Gus Openshaw’s Whale Killing Journal: First Review

I’ve been reading the original Gus Openshaw blog for about a year and a half, almost two years now. It amounted to a serial novel, with comments. With a lot of other people, birds, and dead guys, I participated in the comments (I am in disguise, although it’s probably an open secret now as to my identity).

Since the end of the adventure some time ago, Gus moved on to another free online blog community, Mindsay.

A blog entry from last year may help make it less confusing. “No, is too much. I will sum up.”

First Review of the Whale-Killing Journal

Gus Openshaw notes on his Mindsay blog:

What does it feel like to get the first review of your book? Well, pretend you’re me a few minutes ago and you are about to read the following sent to you by your publisher. Now pretend butterflies are throwing punches in your stomach. Now read it {Note: Thomson is the name of a stooge who, because I might get extradited otherwise, stands in for me}:

Kirkus Reviews
Thomson, Keith
GUS OPENSHAW’S WHALE-KILLING JOURNAL
1-59692-172-2

A blogger-slash-whaler goes hunting for his prey in the Caribbean—where the waters are shark-infested, the crew is always on the verge of mutiny and absurd plot twists arrive with every other paragraph.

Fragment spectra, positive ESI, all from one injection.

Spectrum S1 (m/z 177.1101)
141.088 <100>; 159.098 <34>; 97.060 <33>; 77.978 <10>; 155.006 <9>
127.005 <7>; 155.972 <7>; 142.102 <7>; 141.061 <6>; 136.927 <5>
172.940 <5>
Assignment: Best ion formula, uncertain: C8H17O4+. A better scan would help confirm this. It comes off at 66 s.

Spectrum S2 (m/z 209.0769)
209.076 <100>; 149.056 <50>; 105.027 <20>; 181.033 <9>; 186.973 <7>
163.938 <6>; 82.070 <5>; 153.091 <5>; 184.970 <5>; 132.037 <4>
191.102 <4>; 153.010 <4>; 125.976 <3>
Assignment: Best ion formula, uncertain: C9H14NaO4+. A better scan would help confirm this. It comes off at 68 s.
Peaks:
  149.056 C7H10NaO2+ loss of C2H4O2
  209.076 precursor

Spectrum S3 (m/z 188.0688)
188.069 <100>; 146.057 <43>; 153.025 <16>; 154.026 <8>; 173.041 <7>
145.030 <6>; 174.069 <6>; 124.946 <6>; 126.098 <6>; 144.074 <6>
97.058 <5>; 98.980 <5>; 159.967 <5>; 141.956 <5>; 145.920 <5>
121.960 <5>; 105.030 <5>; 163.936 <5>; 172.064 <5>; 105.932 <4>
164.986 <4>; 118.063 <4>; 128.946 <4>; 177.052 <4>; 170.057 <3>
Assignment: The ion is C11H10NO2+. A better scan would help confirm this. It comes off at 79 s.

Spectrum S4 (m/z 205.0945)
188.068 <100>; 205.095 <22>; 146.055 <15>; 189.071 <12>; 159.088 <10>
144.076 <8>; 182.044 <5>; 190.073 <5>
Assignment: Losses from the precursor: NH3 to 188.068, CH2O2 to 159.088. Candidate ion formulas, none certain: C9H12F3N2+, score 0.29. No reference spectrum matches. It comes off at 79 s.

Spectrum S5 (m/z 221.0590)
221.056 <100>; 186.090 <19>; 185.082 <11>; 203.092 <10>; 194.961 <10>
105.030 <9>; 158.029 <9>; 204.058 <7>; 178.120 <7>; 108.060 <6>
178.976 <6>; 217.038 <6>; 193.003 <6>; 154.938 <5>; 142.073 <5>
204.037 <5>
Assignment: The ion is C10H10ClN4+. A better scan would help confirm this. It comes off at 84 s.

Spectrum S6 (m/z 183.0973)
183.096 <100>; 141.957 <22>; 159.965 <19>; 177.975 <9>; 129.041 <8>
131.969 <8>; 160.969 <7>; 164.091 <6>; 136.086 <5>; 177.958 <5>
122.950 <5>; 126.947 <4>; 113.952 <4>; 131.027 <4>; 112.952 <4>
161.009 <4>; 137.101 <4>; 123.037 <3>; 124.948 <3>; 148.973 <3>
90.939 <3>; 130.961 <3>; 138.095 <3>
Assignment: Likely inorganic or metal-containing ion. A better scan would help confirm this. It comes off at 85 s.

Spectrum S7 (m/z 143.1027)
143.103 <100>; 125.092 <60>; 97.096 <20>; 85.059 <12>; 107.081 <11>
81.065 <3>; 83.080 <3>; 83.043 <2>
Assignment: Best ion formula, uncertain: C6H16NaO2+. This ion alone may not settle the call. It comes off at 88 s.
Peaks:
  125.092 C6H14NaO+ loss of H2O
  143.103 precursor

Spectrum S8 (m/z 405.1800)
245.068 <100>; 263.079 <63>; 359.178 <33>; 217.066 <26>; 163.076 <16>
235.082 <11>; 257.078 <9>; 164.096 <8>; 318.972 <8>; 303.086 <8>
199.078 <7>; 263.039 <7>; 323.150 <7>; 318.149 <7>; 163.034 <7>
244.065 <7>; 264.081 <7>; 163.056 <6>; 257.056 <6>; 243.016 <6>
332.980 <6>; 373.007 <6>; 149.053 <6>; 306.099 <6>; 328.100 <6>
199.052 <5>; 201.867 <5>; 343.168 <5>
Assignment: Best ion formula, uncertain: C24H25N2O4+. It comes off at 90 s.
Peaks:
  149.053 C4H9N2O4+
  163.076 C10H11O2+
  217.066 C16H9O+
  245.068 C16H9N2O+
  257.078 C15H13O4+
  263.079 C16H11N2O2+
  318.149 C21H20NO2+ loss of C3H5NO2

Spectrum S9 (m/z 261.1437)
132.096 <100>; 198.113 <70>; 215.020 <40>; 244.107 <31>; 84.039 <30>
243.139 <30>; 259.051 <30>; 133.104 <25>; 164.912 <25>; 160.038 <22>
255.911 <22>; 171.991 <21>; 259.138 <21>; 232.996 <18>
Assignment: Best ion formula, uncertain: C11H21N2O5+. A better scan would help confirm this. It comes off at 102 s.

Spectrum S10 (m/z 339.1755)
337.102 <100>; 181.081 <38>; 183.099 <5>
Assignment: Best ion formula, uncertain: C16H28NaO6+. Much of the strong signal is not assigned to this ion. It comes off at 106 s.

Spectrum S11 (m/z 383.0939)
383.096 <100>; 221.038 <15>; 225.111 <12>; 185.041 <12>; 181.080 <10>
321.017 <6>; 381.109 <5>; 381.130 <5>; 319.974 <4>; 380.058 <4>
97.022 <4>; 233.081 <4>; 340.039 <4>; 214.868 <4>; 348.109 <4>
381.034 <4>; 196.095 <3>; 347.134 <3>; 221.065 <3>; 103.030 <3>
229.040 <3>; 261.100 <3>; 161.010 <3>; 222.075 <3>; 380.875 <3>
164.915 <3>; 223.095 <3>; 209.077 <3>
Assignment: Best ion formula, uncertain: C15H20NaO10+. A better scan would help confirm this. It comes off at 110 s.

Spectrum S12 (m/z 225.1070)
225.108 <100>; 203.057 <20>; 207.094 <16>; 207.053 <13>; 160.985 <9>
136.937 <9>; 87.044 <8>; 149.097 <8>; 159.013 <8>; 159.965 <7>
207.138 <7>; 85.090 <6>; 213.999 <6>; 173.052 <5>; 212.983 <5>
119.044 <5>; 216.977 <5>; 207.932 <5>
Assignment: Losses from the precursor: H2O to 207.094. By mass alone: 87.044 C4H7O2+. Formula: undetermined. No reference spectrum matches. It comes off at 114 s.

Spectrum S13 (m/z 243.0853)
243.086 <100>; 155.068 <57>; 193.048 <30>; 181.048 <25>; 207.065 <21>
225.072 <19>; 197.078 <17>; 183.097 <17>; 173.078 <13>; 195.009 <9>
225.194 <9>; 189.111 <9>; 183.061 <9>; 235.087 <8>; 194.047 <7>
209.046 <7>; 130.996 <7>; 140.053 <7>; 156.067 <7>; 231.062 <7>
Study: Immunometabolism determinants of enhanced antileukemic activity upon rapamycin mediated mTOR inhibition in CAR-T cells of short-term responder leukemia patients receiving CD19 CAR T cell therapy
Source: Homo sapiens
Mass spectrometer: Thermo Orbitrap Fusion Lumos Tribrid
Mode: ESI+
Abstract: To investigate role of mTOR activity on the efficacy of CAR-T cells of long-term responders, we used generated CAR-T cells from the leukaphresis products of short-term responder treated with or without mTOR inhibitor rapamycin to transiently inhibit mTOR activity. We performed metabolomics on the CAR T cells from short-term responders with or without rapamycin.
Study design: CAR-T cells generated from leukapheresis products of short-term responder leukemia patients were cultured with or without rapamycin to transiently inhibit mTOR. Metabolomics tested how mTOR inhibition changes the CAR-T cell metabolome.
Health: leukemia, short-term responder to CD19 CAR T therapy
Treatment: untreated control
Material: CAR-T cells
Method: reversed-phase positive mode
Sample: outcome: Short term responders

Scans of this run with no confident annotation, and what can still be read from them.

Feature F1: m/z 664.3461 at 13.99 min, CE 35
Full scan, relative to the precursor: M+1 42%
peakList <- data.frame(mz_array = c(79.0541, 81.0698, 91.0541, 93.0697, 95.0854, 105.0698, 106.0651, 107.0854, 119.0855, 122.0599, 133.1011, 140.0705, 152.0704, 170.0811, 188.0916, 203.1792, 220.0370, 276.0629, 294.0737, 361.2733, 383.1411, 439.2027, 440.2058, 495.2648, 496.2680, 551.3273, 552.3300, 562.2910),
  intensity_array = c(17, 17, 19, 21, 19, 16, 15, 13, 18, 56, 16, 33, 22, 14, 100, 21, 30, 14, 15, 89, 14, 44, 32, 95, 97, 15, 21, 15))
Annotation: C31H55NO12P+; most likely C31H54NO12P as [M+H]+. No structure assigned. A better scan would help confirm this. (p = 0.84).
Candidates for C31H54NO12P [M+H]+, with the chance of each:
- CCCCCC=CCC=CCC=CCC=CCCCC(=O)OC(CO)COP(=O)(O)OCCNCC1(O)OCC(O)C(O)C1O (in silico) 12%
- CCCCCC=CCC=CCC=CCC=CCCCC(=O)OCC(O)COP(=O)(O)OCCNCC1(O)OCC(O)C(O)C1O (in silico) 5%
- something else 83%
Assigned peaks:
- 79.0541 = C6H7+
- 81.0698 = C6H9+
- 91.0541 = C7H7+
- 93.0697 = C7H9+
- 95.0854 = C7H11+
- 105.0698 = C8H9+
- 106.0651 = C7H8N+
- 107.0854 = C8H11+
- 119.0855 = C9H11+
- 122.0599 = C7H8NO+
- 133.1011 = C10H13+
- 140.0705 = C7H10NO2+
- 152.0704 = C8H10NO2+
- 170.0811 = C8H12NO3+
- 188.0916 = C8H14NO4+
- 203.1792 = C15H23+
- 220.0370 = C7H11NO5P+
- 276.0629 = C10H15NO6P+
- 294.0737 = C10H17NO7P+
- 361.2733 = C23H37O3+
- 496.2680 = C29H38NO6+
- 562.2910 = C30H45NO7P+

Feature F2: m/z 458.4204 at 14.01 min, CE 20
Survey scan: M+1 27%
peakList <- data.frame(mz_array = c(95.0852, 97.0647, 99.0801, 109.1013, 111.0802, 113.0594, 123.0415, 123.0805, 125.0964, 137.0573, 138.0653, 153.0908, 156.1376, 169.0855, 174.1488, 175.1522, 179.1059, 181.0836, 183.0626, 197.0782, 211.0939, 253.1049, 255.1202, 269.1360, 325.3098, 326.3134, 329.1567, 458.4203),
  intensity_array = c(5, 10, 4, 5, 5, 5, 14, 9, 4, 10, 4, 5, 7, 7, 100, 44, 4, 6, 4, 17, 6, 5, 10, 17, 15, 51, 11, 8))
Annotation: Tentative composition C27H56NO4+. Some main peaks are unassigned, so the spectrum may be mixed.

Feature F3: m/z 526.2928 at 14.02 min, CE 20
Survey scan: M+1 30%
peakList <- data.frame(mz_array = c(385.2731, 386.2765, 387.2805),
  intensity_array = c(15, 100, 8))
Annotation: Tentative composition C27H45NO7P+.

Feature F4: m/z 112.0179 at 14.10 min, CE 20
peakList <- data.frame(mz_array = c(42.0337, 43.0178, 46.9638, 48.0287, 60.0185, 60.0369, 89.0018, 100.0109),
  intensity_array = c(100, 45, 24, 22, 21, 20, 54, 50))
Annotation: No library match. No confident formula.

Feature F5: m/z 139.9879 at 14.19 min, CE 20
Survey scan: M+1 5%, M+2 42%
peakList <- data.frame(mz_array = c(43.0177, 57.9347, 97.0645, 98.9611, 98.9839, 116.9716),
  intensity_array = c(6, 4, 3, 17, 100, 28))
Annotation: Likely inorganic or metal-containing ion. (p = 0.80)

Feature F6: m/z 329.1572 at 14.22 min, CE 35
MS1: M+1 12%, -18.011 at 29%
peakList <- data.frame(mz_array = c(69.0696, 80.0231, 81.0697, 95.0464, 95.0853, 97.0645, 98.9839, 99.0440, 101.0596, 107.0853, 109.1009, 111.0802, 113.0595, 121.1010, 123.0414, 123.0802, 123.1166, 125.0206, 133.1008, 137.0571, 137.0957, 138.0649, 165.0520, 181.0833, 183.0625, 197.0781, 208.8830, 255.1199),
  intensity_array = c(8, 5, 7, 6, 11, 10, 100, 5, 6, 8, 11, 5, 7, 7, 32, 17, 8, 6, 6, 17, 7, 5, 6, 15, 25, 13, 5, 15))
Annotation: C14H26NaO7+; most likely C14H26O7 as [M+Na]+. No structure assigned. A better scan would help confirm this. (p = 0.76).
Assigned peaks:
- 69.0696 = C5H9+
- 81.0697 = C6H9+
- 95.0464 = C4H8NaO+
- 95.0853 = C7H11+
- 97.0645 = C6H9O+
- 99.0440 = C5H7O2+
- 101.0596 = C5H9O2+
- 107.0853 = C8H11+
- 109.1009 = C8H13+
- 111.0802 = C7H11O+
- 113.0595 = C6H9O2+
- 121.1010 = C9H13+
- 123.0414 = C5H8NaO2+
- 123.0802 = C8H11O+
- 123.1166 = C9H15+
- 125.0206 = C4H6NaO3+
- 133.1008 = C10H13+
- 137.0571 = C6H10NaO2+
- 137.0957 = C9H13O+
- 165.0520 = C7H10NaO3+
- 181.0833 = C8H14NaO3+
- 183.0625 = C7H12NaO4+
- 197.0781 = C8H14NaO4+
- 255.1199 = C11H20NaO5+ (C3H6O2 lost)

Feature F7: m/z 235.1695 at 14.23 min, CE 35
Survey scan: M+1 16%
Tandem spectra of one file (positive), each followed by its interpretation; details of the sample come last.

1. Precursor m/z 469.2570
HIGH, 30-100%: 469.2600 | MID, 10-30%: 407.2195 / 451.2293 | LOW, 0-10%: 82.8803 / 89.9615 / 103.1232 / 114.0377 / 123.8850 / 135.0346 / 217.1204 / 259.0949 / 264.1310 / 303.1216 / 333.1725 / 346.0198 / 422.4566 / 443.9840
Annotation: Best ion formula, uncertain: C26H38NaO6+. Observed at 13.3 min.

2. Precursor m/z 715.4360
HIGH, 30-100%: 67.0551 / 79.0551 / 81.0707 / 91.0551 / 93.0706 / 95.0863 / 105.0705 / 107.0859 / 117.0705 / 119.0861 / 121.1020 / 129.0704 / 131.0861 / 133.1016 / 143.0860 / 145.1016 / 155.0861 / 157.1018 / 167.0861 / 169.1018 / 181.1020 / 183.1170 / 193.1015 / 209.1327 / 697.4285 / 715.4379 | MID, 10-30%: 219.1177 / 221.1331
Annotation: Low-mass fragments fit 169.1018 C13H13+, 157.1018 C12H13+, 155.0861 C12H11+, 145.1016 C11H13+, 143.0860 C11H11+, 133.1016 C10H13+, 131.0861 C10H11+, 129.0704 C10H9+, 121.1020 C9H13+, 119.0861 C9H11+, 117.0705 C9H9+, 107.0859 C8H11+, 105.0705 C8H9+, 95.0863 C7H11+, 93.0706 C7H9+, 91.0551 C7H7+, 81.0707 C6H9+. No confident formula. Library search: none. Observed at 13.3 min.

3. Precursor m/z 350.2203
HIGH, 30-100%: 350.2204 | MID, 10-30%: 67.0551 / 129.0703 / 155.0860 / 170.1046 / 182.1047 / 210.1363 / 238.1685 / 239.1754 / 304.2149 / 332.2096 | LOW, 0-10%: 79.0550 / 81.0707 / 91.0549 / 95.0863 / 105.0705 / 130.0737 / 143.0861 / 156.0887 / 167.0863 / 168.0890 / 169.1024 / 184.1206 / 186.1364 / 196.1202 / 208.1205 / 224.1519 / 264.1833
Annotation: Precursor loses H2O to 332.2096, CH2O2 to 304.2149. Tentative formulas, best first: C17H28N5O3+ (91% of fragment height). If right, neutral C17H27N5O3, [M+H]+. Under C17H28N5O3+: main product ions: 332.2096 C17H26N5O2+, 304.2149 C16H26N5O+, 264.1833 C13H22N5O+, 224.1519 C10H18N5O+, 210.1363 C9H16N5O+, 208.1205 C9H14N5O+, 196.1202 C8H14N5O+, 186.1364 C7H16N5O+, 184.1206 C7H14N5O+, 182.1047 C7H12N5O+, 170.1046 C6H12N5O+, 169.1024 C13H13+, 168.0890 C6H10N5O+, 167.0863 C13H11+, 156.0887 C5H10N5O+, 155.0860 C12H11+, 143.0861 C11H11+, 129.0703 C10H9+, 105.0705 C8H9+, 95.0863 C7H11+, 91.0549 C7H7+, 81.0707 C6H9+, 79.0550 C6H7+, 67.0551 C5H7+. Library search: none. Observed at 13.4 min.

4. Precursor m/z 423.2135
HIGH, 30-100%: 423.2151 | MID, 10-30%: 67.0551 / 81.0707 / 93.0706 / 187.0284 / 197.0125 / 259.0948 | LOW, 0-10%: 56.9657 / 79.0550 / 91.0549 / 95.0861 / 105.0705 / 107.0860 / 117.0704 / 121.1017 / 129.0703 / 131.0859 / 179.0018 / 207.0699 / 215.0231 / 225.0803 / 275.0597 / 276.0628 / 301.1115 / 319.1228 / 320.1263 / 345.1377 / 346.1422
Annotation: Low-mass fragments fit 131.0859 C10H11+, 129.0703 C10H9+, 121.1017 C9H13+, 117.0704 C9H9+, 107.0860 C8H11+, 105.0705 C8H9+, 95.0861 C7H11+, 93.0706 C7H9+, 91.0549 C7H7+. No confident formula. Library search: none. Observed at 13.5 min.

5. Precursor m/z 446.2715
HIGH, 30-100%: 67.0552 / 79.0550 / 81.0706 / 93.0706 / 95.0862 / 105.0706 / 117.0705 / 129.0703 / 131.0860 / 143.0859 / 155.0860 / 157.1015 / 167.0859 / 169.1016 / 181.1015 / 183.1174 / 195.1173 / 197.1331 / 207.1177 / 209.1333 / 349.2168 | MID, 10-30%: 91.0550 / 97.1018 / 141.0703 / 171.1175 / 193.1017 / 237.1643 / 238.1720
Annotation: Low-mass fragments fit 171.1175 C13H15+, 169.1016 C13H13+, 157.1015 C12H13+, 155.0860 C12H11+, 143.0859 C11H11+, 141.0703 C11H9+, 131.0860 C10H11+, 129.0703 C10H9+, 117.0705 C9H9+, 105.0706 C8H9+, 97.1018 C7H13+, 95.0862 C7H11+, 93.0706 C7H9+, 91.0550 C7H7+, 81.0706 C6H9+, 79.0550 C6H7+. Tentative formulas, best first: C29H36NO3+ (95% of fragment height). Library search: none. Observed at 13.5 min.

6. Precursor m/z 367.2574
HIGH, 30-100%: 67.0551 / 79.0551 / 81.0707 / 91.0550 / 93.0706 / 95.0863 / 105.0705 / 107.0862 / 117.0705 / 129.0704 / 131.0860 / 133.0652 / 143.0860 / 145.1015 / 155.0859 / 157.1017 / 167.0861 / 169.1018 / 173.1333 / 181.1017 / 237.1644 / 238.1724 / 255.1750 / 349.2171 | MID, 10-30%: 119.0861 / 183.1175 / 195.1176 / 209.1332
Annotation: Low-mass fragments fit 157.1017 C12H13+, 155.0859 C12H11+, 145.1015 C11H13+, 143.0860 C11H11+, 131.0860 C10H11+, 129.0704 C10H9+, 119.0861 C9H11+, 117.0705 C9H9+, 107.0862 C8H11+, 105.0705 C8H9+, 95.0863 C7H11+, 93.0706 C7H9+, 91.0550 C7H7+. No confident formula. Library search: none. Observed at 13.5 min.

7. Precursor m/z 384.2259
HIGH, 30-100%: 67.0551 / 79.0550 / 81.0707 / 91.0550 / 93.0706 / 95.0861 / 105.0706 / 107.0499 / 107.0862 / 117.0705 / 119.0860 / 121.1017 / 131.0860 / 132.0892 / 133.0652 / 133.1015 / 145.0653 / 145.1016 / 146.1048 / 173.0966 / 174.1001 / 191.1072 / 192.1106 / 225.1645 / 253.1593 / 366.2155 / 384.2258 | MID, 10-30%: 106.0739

Thomson’s raucous comedy of errors is the tale of Gus Openshaw, a worker at a cat-food cannery who spends his summer hot on the trail of the “blubbery bastard” who swallowed his wife, child and right arm. Openshaw obsessively details his pursuit on his blog, and he’s a little surprised to learn that his readership knows of other obsessive, one-limbed whalers. (“I’ve been calling [the whale] ‘Dickhead,’ ” he writes. “Everybody always laughs and says that’s a witty reference. Hell if I know why.”) Joining him on the trip are a short-tempered, murderous cook, a deckhand who’s addicted to hull cleaner, the appropriately named Stupid George (who at one point heaves a harpoon handle-first) and Flarq, a Queequeg-like deckhand who draws “scrimshaws” of the events in the story (illustrations appear throughout). Thomson constantly subverts the narrative by concocting increasingly ridiculous turns of events—Openshaw’s sued for libeling Dickhead on his blog, after which he falls for the Princess of Whales, the ruler of a small whale-worshipping island who, in turn, happens to work for a black-market arms dealer who appears at crucial moments with, say, a prosthetic arm, or an F-15 fighter jet. Yet Thomson never loses his grip on the plot—he works hard to make the story hang together logically; the brief, blog-length chapters, meanwhile, keep the jokes punchy and entertaining. If Moby-Dick was a richly symbolic work about the whole of human experience, this is just an assortment of riffs on adventure tales, love stories and human idiocy in general. Thomson is no Melville, but there’s no question who’s the better gag-writer.

Dumb fun, smartly imagined.

Well, good for Gus. The next book is going to be a reality. I guess Pirates of Pensacola did all right. And if all the wacky commenters are going to be in the Acknowledgements, I suppose that might be a good enough reason to reveal my sekrit identity.

Which is probably embarassingly obvious, but we’ll continue with the pretense that it’ll be a complete surprise to everybody.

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